Epigenetic Priming for Immune Therapy in ER-Positive Breast Cancer in Biomarker Select Population

Phase II

This phase II trial studies how well pembrolizumab and tamoxifen with or without vorinostat work for the treatment of estrogen receptor positive breast cancer. Immunotherapy with monoclonal antibodies, such as pembrolizumab, may help the body’s immune system attack the cancer, and may interfere with the ability of tumor cells to grow and spread. Estrogen is a type of hormone made by the body that helps develop and maintain female sex characteristics and the growth of long bones. Estrogen may contribute to the growth of breast cancer cells. Tamoxifen blocks the effects of the hormone estrogen in breast tissue, which may help keep breast cancer cells from growing. Vorinostat may stop the growth of tumor cells by blocking some of the enzymes needed for cell growth. This trial is being done to find a drug combination to better control estrogen receptor positive breast cancer and reduce the number of pills taken to treat this type of cancer.

Start date: 2021-03-11.

This trial is being offered at 1 site(s) including in the following states:

CA

For more information including sites offering the trial visit this NCI page: NCI-2019-07572

Alpelisib in Combination with Hormone Therapy for the Treatment of Hormone Receptor Positive, HER2 Negative, PIK3CA Mutant Metastatic or Unresectable Breast Cancer

A Phase II, Single Arm, Non-Randomized Study of Alpelisib (BYL719) in Combination with Continued Endocrine Therapy following Progression on Endocrine Therapy in Hormone Receptor Positive, HER2 Negative, PIK3CA Mutant Metastatic Breast Cancer

Phase II

This phase II trial studies the effect of alpelisib given together with hormone therapy in treating patients with hormone receptor positive, HER2 negative, PIK3CA mutant breast cancer that has spread to other places in the body (metastatic) or cannot be removed by surgery (unresectable). Alpelisib may stop the growth of tumor cells by blocking some of the enzymes needed for cell growth. Hormone therapy such as anastrozole, letrozole, exemestane, and fulvestrant lowers the amount of estrogen made by the body. This may help stop the growth of tumor cells that need estrogen to grow. Giving alpelisib together with hormone therapy after progression on hormone therapy may decrease the chance of breast cancer growing or spreading.

Start date: 2021-02-25.

This trial is being offered at 1 site(s) including in the following states:

WI

For more information including sites offering the trial visit this NCI page: NCI-2021-01727

Functional Precision Oncology for HER2 Negative or Non-amplified Metastatic or Recurrent, Unresectable Breast Cancer, FORESEE study

FORESEE: Functional Precision Oncology for Metastatic Breast Cancer: A Feasibility Trial

Phase NA

This trial includes triple negative tumors, which are very rare among men with breast cancer. Please check your eligibility.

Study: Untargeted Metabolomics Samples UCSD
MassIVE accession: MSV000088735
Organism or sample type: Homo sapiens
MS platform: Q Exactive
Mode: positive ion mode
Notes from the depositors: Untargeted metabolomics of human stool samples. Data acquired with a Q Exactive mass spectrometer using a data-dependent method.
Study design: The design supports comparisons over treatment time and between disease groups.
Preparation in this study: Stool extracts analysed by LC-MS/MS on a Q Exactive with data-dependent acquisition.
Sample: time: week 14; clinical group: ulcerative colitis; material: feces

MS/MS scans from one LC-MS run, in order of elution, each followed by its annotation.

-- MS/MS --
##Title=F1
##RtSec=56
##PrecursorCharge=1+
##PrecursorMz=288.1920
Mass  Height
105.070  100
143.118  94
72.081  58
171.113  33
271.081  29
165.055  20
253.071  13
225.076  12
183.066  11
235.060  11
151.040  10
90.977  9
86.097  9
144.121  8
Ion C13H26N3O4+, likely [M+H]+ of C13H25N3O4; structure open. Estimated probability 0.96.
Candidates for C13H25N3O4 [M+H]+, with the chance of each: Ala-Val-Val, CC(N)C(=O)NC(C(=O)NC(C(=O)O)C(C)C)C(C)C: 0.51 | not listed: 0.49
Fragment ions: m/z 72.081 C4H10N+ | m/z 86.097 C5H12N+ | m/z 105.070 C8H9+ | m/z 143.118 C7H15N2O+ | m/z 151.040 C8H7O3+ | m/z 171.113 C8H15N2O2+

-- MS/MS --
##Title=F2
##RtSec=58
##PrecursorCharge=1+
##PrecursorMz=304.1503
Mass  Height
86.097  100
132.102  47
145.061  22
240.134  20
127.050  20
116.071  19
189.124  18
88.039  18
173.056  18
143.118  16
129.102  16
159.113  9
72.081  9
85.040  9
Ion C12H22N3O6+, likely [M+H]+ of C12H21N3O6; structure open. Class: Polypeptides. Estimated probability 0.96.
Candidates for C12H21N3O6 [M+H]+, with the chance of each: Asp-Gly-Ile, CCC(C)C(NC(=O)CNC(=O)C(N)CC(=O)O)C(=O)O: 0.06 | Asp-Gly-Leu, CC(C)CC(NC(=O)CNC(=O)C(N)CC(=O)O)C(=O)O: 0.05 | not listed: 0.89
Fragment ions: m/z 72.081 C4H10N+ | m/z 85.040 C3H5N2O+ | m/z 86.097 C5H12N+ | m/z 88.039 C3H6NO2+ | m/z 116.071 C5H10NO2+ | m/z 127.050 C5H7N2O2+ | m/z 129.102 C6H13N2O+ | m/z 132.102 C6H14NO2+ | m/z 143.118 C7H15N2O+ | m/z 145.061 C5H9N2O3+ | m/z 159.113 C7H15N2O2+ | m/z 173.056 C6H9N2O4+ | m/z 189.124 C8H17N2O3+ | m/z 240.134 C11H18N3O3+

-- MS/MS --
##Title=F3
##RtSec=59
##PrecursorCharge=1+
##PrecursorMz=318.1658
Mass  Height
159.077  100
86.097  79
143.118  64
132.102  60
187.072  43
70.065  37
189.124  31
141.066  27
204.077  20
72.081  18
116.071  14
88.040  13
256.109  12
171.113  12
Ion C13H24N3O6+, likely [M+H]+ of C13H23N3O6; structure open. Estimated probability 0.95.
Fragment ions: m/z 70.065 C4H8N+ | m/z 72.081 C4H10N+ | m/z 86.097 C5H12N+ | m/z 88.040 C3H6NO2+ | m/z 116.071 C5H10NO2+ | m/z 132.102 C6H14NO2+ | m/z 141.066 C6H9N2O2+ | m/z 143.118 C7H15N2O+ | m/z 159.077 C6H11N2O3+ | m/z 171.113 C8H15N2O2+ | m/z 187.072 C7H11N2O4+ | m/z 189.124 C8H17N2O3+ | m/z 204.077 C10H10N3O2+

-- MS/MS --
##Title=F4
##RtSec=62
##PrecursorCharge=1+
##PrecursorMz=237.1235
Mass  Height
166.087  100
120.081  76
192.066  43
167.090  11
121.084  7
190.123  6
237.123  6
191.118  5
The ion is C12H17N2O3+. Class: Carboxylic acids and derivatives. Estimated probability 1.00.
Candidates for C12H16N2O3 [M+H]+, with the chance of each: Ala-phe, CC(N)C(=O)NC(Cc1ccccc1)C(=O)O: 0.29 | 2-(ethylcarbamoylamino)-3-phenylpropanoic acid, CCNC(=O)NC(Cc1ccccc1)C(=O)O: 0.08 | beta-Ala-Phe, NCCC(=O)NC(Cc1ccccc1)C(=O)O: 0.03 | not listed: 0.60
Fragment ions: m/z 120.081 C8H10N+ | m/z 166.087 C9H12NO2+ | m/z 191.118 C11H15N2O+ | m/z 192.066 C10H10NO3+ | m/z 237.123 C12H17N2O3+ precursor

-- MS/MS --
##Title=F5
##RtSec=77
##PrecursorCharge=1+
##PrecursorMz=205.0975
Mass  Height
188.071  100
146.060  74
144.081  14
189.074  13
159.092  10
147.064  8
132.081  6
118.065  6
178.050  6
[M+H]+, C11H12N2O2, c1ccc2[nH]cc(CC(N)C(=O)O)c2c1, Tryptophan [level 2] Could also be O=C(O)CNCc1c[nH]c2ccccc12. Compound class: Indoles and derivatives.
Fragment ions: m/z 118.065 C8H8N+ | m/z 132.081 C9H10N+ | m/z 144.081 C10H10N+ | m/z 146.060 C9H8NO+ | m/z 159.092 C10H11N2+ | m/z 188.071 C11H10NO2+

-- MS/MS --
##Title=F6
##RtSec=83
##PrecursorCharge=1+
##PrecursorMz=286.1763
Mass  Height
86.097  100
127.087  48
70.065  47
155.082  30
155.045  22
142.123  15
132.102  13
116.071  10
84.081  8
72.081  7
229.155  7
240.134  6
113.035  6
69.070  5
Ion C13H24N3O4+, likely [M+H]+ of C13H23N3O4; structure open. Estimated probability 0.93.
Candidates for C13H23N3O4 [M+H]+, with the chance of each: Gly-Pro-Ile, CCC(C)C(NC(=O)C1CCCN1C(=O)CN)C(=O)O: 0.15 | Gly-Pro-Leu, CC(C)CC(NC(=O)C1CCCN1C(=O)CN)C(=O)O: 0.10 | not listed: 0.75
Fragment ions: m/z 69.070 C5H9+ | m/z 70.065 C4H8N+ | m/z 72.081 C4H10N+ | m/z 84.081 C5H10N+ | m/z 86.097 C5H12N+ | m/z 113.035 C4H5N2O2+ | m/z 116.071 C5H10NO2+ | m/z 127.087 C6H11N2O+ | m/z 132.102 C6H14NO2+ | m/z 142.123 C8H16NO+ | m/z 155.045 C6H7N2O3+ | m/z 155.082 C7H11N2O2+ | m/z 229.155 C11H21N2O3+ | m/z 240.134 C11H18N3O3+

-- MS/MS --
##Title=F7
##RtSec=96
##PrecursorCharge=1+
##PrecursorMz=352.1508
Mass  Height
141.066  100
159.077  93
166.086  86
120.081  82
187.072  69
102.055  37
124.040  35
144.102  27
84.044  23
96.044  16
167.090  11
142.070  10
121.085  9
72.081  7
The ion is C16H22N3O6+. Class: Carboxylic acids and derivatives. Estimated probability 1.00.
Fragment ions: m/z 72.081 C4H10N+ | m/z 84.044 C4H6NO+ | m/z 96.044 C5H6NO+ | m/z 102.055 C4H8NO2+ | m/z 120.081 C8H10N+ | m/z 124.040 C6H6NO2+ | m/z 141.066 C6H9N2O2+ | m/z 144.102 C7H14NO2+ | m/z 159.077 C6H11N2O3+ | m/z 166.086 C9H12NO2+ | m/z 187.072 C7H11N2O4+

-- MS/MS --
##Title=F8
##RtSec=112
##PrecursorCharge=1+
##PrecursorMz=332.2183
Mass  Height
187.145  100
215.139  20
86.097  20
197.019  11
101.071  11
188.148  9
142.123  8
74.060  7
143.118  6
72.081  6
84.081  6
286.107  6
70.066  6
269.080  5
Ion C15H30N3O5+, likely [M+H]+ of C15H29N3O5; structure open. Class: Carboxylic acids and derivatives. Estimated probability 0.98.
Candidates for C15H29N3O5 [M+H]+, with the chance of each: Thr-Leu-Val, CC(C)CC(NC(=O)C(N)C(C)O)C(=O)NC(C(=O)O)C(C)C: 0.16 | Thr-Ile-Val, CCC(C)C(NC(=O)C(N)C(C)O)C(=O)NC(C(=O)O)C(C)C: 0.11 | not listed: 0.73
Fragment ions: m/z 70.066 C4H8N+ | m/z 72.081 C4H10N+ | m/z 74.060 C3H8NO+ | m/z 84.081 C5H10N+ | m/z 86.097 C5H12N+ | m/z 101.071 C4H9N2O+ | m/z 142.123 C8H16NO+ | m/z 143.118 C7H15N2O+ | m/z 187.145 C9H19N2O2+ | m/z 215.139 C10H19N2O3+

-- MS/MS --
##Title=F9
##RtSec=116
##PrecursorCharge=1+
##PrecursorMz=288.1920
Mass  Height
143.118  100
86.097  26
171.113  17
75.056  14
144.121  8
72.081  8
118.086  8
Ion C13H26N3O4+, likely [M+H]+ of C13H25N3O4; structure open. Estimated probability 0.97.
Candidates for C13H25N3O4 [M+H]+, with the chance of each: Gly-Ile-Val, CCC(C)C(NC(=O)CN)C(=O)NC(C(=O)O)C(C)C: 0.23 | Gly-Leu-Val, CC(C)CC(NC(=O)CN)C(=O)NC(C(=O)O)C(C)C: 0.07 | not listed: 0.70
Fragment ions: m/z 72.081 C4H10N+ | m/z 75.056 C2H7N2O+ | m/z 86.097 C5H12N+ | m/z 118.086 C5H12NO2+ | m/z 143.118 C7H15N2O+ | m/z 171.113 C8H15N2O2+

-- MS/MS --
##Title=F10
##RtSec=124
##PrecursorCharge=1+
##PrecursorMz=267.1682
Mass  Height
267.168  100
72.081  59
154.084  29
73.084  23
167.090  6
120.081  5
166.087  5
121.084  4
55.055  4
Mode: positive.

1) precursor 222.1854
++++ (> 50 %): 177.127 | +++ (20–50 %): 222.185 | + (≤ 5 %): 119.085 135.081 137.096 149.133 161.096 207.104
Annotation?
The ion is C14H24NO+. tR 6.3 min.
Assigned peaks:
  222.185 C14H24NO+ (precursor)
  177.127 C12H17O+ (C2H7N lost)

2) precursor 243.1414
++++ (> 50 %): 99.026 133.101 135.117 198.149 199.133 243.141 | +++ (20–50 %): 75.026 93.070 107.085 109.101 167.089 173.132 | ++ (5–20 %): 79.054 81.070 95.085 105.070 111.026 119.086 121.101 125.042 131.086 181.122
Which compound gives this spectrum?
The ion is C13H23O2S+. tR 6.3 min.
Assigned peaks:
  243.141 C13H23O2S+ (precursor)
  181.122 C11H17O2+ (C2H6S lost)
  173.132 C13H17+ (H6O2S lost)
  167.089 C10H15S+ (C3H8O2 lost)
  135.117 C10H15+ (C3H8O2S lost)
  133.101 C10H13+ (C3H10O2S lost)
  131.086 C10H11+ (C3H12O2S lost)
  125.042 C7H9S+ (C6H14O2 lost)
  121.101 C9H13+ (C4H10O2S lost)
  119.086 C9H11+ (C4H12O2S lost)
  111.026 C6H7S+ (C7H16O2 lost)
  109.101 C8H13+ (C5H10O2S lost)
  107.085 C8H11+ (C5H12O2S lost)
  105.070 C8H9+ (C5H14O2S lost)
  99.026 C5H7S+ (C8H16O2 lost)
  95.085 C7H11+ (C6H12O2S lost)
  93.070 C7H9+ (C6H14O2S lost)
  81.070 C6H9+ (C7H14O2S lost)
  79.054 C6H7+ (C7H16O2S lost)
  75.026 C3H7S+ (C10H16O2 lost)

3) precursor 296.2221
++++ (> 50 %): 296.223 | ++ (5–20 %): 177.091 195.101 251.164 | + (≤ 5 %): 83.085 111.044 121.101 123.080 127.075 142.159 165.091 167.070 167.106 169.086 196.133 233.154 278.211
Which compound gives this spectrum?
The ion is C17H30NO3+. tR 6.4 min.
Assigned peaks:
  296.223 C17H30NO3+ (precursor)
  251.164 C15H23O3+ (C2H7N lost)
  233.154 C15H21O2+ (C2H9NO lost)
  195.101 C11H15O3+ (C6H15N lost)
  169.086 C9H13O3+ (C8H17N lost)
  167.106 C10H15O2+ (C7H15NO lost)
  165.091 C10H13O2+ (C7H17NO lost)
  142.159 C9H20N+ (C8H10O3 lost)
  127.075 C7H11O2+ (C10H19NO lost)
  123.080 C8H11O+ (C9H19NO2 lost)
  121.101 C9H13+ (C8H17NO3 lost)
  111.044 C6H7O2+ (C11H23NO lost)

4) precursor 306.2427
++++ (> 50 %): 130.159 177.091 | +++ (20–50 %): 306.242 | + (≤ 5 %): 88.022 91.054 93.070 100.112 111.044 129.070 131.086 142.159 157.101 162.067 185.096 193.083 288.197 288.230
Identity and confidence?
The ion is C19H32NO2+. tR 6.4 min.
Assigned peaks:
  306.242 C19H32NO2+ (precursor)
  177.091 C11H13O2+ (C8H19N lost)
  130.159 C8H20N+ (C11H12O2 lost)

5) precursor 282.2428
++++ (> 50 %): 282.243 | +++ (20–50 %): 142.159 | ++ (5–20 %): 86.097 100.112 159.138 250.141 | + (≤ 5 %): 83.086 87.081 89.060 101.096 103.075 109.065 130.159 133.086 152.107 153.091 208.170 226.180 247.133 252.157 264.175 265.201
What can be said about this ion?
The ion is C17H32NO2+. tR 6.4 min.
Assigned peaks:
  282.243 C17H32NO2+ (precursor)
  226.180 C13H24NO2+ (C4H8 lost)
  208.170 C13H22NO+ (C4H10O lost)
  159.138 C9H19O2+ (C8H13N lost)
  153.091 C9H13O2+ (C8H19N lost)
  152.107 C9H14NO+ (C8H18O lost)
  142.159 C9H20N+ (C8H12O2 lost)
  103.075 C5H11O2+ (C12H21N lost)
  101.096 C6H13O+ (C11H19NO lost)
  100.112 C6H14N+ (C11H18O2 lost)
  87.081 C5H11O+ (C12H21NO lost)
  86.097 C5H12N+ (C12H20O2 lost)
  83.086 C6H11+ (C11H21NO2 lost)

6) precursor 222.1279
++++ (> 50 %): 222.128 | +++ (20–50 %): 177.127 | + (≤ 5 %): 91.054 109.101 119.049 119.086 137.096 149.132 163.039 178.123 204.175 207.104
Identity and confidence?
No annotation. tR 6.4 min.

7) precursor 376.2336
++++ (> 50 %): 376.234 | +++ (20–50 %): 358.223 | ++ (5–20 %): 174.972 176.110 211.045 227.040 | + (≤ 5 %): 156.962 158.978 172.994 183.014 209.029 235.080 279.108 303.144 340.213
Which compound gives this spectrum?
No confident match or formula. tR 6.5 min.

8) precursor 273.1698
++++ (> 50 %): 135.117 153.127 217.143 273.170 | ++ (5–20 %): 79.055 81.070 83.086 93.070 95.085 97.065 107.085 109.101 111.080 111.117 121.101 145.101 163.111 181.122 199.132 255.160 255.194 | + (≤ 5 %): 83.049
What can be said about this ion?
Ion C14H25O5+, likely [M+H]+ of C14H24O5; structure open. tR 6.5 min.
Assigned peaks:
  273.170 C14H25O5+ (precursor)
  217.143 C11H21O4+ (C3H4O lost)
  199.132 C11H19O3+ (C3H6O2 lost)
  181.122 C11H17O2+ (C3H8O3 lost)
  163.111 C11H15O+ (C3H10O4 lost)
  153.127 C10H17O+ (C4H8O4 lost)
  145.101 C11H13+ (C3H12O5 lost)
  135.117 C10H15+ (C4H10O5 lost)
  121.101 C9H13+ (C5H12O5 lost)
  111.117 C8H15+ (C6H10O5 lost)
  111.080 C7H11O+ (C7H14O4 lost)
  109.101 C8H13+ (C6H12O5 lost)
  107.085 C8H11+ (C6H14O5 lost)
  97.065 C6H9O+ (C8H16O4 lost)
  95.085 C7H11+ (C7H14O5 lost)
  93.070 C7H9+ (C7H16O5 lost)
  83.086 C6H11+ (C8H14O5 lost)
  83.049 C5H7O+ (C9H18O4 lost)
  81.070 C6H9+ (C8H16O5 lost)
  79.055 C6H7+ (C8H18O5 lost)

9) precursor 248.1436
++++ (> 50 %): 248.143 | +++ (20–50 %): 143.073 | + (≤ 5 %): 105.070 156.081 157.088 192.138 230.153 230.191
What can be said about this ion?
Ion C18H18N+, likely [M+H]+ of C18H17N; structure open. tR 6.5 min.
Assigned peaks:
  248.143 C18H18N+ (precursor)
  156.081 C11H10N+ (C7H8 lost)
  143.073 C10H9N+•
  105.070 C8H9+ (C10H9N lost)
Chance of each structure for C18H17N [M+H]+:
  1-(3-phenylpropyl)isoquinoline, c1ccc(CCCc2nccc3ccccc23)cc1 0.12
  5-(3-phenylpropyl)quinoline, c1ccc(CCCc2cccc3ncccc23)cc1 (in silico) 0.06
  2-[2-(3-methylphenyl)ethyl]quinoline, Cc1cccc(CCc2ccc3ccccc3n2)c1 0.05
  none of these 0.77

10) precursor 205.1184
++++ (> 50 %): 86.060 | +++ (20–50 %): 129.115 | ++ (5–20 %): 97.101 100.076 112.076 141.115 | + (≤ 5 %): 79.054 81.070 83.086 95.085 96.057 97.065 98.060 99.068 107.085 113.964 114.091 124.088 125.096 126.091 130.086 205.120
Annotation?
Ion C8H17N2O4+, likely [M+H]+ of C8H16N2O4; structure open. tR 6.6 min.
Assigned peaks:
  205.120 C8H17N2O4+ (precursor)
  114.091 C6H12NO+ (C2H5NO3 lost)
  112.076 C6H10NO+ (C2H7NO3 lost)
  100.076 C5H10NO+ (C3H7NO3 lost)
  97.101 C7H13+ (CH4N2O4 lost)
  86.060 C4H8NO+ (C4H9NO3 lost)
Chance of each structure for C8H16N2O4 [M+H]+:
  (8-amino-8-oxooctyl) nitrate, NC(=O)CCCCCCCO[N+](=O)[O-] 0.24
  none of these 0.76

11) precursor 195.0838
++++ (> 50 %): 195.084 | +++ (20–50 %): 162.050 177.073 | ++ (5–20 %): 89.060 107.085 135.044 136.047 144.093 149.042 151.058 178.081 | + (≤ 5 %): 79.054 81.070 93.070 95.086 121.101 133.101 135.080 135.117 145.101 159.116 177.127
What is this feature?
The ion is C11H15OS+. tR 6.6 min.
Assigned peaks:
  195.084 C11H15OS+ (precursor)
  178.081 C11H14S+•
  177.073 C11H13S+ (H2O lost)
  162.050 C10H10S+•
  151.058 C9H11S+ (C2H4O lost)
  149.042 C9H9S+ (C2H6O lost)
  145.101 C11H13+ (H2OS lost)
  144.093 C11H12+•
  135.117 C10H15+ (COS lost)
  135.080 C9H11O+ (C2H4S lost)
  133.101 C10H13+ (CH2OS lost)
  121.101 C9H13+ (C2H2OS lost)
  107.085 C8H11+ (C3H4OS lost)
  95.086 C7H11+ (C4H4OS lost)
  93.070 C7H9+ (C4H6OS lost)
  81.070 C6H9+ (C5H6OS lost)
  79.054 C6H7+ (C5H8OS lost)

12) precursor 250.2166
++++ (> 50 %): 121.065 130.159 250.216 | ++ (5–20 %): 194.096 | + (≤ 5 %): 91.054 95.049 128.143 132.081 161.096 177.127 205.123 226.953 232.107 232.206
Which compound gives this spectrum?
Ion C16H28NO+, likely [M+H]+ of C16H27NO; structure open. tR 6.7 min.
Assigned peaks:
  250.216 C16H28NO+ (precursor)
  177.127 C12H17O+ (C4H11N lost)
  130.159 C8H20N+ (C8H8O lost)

This clinical trial investigates if precision oncology may help guide treatment for patients with HER2 negative or non-amplified breast cancer that has spread to other places in the body (metastatic) or has come back (recurrent) and cannot be removed by surgery (unresectable). Precision oncology uses genetic information from a person’s tumor to help guide the choice of treatment. By looking at the genetic makeup of the cancer, researchers hope to give the right drug to achieve the best response from the treatment (targeted treatment). However, looking at the DNA of the cancer alone does not capture the complex biology of breast cancer and many factors may affect the growth of a cancer. Organoids are generated from a patient’s breast cancer biopsy sample, and are small, live versions of a patient’s cancer. Organoids retain many of the characteristics of the cancer where they came from, including its genetic composition, which makes it easier to evaluate how effective various drugs may be in treating breast cancer. Gathering biopsy samples and exposing them to multiple cancer drugs to see how well they do or do not work may help doctors in choosing a specific treatment plan that is best suited for patients with breast cancer.

Start date: 2021-02-16.

This trial is being offered at 1 site(s) including in the following states:

UT

For more information including sites offering the trial visit this NCI page: NCI-2020-08157

Adjuvant Capecitabine in Treating Patients with Stage I-II Triple-Negative Breast Cancer and Residual Disease

Phase II Trial of Circulating Tumor DNA Monitoring during Adjuvant Capecitabine in Patients with Triple-Negative Breast Cancer and Residual Disease following Standard Neoadjuvant Chemotherapy

Phase II

This trial includes triple negative tumors, which are very rare among men with breast cancer. Please check your eligibility.

This phase II trial studies the effects of capecitabine in treating patients with stage I-III triple-negative breast cancer. Chemotherapy drugs, such as capecitabine, work in different ways to stop the growth of tumor cells, either by killing the cells, by stopping them from dividing, or by stopping them from spreading. Early stage triple negative breast cancer treated with chemotherapy prior to surgery (neoadjuvant chemotherapy) with residual disease at the time of surgery is associated with a higher risk of cancer coming back (relapse). This study helps researchers identify patients who will or will not experience benefit from capecitabine by monitoring changes in circulating tumor deoxyribonucleic acid (ctDNA) detection in the blood over time while on capecitabine.

Start date: 2021-02-03.

This trial is being offered at 1 site(s) including in the following states:

CA

For more information including sites offering the trial visit this NCI page: NCI-2021-01757


The search strategy used to identify these trials was updated on March 14th, 2021 as described in a recent post.